Jessica Joslin


"At closer view, Jessica Joslin’s "Bestiary" is a jeweler’s cabinet, but
in these works the artist’s inspiration melds mechanics and biology
through unconventional materials, and it is the full harmonization of
man-made borrowings and natural remnants — each done with a
watchmaker’s directed turn of hand — that lends particular fascination
to Joslin’s art. Her materials recruit a strange array: adding-machine
parts, antique gas fixtures, selected bits of clocks and lamps,
miniature machine bolts, springs — and then there are the bones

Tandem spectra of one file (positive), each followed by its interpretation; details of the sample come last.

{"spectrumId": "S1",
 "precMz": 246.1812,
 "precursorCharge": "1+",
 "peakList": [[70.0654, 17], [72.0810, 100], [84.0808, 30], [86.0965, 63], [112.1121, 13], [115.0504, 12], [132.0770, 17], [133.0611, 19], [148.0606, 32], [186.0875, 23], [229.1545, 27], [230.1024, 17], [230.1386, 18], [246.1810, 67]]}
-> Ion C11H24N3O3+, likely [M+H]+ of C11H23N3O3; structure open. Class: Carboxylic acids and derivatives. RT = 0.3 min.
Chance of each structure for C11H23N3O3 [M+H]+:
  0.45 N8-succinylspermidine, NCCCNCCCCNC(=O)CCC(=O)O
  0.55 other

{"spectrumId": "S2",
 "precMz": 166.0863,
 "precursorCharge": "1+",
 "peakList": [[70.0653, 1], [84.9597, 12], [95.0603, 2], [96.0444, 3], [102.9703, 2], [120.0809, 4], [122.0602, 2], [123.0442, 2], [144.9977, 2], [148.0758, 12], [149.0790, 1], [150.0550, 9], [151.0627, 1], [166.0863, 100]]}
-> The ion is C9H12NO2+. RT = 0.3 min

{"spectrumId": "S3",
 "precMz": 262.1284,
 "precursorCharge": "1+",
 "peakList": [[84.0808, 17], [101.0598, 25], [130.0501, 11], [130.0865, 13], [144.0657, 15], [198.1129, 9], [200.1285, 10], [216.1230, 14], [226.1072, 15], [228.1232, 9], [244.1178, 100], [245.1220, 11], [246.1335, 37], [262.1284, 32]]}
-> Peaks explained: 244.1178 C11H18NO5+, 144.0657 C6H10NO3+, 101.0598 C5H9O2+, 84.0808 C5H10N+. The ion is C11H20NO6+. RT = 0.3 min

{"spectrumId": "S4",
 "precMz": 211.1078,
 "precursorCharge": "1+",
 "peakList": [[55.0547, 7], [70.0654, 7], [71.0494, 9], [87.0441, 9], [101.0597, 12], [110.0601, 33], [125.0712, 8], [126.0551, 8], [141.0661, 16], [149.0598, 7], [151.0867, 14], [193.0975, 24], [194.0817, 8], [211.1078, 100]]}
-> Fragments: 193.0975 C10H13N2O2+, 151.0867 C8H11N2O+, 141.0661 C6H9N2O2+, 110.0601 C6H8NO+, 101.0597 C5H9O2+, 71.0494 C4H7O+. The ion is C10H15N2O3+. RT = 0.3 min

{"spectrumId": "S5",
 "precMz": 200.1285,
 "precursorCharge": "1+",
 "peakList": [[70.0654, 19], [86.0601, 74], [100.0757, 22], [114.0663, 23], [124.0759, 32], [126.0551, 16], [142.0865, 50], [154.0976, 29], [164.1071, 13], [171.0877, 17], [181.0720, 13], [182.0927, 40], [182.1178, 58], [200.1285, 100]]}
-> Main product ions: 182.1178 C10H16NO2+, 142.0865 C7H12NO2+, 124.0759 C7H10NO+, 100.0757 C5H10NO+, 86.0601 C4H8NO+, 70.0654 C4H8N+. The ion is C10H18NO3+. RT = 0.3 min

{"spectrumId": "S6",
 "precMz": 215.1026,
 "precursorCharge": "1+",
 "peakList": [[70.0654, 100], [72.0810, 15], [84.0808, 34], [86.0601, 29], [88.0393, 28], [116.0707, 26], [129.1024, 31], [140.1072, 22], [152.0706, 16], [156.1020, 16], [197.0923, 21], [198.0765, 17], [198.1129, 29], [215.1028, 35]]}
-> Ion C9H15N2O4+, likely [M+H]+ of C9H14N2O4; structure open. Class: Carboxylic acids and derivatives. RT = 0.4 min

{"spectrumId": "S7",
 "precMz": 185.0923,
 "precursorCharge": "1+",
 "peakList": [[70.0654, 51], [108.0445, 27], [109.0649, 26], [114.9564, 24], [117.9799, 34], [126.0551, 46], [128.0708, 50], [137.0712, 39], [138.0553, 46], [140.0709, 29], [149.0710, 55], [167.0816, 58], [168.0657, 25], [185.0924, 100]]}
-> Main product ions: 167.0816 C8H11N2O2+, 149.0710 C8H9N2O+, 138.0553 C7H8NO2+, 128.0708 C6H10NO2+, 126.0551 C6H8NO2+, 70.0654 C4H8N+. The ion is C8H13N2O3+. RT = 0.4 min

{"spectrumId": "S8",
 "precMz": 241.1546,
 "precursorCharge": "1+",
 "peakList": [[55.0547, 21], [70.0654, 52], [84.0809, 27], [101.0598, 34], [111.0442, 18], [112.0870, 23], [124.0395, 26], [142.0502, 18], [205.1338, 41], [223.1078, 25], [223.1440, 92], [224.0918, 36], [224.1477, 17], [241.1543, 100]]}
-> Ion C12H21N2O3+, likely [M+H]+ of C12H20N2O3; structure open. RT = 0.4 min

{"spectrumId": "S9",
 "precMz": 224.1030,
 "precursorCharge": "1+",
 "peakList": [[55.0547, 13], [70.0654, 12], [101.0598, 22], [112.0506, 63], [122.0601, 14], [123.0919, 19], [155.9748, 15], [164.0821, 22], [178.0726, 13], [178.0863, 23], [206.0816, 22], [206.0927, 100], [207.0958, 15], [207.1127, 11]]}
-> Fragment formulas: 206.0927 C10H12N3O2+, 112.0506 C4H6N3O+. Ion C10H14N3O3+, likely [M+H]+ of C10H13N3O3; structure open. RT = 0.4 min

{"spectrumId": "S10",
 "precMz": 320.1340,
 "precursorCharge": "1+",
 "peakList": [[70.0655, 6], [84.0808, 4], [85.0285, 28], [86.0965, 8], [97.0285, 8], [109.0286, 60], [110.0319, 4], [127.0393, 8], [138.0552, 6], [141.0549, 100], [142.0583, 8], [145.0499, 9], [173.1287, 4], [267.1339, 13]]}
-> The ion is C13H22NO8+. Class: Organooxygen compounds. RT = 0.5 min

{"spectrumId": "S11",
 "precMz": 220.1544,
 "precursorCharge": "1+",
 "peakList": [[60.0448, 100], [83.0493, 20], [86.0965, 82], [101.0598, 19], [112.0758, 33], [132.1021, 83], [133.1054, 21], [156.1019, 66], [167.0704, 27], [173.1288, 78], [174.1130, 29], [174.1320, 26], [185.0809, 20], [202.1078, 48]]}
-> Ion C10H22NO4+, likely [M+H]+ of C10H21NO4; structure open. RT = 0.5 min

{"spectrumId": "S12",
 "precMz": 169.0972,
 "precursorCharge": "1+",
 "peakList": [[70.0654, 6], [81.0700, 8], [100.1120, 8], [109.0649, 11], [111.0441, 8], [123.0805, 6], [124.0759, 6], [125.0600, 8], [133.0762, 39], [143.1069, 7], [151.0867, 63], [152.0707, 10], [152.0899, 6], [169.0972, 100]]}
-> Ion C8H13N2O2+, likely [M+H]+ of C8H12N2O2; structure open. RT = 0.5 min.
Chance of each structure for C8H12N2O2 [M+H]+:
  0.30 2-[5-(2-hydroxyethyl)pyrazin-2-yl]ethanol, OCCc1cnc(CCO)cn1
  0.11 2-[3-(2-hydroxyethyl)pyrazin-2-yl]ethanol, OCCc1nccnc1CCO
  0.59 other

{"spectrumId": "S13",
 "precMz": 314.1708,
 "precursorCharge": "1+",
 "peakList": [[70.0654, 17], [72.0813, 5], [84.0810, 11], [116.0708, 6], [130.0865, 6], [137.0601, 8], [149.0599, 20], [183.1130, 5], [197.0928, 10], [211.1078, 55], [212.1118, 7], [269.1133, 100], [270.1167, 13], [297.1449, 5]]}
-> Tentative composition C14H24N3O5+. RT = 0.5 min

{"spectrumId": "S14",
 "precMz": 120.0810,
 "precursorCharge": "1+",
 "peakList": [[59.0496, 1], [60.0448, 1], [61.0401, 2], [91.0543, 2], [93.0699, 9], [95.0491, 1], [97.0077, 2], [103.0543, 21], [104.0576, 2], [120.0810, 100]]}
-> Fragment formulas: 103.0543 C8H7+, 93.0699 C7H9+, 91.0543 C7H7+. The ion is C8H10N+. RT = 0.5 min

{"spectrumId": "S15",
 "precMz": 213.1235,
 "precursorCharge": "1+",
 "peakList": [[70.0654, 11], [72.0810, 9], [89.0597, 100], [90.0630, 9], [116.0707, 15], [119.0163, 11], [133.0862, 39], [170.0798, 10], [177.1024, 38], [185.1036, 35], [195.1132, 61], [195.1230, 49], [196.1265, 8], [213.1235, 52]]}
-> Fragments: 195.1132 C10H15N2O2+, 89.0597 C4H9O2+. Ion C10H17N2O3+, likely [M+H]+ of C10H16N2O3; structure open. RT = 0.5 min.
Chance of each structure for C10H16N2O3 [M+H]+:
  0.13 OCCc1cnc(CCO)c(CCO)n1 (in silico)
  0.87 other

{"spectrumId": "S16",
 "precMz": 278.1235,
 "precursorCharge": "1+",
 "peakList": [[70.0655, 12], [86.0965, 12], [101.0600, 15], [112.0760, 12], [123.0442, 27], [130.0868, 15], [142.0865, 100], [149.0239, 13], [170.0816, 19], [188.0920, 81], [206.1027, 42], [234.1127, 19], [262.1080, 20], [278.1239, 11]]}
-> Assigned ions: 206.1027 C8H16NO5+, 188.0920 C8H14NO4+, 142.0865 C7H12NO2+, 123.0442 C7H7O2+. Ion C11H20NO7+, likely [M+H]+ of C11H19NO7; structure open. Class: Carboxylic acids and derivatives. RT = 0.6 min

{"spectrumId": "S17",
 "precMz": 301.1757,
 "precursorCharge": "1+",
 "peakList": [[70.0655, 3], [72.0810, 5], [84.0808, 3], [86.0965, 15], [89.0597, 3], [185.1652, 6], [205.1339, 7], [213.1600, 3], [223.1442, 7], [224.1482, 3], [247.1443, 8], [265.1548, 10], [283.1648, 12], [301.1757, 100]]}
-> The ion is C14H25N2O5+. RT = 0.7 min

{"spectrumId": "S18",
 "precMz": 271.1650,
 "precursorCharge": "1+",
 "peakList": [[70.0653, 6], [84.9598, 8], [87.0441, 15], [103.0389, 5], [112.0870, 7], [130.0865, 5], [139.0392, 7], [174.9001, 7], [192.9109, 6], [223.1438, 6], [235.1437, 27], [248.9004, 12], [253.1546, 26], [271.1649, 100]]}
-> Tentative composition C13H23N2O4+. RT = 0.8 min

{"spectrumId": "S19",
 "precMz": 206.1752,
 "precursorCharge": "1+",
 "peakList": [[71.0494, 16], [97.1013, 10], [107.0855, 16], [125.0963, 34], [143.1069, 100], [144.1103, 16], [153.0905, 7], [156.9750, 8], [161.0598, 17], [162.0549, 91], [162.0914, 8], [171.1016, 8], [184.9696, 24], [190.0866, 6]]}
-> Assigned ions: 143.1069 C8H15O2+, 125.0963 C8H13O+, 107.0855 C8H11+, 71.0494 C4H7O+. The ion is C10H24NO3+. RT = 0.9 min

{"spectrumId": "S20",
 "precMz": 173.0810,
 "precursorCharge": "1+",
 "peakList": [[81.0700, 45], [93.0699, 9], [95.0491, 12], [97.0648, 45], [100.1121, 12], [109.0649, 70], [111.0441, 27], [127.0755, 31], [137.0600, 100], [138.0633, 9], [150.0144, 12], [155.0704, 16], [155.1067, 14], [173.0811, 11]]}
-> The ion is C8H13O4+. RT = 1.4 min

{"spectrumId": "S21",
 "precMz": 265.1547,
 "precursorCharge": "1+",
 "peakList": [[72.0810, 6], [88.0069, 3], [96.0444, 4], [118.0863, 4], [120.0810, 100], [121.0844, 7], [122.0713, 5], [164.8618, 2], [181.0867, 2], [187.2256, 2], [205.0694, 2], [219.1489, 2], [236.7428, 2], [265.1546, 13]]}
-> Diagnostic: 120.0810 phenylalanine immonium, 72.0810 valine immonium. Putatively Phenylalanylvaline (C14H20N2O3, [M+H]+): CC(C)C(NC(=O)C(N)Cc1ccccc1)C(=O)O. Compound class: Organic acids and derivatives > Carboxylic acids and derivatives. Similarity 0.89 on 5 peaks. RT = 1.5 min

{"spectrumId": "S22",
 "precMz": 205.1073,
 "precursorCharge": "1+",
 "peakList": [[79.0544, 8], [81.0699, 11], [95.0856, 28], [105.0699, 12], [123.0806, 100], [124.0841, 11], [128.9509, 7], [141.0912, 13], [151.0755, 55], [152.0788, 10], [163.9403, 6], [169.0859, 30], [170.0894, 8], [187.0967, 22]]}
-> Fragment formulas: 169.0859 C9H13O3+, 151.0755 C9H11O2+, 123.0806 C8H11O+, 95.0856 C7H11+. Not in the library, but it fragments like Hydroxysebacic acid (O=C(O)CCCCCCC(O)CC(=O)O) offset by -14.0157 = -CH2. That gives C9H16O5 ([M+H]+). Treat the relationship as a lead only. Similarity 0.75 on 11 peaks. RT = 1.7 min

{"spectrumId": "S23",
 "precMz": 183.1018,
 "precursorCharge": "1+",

(entire or sectioned and reworked… as well as facsimiles in cast
plastic); brief snippets of fur; and musical instrument keys (even an
antique horn for Lopo). The artist underscores speculative construction
beyond any mere echoing of natural forms. Rather than weld or solder,
she has chosen tiny screws, clasps, threaded joints. Process and
materials are meant to be discerned. A pleasure in human ingenuity and
facility of hand is celebrated within this art, and it achieves an
aesthetic all its own. (This impulse, prior to interchangeable,
standardized parts and a consequent assembly line set of mind, was
highly prized. The famous 17th and 18th century automatons —
mechanical simulacra — were individually crafted, unique, and regarded
as great wonders in themselves…."


Visit Jessica Joslin’s site

[Thanks JC!]